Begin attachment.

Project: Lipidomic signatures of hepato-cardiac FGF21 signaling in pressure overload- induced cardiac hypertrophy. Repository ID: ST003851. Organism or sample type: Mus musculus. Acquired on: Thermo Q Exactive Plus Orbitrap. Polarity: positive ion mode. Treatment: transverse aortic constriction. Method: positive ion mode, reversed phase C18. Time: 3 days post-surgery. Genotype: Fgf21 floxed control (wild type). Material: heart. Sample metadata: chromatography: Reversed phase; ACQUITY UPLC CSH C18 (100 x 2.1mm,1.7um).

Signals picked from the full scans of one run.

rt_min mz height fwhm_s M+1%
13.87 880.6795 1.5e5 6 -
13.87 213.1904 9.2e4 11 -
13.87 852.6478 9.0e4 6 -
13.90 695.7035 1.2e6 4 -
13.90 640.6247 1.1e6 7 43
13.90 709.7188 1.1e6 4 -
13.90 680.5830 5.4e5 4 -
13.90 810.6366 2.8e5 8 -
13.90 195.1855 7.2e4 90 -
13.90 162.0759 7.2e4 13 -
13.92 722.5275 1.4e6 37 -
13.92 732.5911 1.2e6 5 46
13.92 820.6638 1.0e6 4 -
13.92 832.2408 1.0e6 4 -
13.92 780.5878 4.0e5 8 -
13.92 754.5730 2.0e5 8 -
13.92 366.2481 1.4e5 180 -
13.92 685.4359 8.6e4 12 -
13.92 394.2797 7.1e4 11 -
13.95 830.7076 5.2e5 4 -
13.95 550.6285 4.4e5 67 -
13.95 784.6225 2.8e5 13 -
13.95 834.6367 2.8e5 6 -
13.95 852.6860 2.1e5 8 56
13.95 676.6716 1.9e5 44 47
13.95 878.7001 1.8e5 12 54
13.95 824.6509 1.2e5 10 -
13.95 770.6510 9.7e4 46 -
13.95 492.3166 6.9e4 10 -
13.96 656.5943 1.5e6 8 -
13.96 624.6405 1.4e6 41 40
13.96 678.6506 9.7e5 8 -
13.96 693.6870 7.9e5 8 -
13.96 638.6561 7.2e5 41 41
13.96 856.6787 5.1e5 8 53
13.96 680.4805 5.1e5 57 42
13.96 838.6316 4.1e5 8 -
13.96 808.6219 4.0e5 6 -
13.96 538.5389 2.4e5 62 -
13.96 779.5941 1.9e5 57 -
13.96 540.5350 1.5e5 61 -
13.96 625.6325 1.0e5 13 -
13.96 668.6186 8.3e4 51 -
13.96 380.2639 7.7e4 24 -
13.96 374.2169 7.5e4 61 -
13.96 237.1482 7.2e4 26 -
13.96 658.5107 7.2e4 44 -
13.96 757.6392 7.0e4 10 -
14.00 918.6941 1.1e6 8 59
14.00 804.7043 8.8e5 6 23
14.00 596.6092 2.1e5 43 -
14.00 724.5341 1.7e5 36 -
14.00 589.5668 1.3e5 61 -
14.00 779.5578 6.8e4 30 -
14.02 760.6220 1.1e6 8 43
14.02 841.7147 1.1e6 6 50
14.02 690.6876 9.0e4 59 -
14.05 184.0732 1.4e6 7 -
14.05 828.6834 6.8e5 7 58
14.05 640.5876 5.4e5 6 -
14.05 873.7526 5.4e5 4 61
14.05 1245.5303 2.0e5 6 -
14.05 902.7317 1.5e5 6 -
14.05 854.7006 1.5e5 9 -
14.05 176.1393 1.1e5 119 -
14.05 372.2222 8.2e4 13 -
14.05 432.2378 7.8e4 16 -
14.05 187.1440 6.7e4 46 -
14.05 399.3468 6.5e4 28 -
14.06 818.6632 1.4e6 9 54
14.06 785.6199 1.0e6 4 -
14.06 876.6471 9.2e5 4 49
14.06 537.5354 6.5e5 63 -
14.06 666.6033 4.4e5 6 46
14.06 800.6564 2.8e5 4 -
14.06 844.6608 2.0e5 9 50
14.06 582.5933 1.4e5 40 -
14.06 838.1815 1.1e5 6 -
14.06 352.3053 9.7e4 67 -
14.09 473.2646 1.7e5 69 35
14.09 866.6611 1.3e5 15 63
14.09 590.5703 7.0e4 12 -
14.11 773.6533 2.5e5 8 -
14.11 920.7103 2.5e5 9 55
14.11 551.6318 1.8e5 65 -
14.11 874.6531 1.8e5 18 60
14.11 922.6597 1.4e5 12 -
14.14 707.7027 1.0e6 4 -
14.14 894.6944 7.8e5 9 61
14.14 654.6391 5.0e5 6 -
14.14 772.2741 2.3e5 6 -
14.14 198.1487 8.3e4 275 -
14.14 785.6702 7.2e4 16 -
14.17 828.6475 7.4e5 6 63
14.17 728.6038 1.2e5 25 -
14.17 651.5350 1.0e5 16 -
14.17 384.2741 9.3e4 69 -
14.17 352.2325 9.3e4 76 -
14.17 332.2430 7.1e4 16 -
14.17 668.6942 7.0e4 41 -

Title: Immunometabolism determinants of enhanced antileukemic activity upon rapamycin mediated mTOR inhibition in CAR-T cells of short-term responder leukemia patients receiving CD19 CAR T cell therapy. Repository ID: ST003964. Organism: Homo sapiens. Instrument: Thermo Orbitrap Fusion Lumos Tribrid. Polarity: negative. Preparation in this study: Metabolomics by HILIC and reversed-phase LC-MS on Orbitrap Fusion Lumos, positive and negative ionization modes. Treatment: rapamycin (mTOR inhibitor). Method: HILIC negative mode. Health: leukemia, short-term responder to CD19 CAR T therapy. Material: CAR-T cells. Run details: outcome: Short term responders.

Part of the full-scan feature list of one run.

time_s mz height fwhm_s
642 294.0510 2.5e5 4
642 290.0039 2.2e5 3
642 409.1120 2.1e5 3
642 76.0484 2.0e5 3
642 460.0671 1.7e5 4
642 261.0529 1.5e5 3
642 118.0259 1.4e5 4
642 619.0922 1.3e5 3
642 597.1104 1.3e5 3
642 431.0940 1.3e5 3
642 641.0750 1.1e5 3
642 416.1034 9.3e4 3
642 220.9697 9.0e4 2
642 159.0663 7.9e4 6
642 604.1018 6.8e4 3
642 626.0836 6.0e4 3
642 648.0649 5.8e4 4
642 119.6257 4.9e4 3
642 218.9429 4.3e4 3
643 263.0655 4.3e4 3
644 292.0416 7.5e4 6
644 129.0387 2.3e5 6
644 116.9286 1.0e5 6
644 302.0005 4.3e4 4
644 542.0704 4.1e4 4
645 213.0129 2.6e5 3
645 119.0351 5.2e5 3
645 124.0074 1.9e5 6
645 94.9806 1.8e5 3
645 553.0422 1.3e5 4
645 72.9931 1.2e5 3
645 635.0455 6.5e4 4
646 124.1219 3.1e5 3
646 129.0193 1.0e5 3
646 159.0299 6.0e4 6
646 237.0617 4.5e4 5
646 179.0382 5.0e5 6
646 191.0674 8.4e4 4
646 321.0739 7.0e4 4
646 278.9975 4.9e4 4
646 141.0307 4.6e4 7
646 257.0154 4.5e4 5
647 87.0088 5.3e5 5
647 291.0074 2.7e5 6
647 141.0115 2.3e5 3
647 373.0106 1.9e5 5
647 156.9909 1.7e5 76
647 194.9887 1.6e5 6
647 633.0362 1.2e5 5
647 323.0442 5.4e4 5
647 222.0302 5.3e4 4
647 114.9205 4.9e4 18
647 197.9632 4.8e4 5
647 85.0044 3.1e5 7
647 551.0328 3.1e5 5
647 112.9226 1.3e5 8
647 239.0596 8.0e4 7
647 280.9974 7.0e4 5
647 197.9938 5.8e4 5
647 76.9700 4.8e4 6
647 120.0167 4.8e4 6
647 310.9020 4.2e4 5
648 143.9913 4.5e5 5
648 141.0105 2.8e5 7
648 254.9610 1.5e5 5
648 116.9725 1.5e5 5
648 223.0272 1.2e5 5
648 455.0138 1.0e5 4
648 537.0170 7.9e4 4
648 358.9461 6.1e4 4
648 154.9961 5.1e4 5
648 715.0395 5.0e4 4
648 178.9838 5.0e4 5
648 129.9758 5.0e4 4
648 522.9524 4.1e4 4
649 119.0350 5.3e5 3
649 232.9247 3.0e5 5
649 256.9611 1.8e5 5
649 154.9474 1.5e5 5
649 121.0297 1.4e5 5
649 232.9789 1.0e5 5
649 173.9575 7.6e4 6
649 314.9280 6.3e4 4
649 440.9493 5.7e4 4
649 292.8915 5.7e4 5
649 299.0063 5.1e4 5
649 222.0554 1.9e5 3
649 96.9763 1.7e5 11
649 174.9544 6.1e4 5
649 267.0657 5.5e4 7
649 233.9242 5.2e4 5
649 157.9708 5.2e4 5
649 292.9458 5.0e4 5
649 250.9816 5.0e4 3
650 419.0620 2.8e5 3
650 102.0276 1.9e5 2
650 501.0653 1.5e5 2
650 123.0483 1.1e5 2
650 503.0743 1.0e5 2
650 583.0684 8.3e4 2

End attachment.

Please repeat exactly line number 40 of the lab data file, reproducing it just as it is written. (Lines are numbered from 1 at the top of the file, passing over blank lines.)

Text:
13.96 838.6316 4.1e5 8 -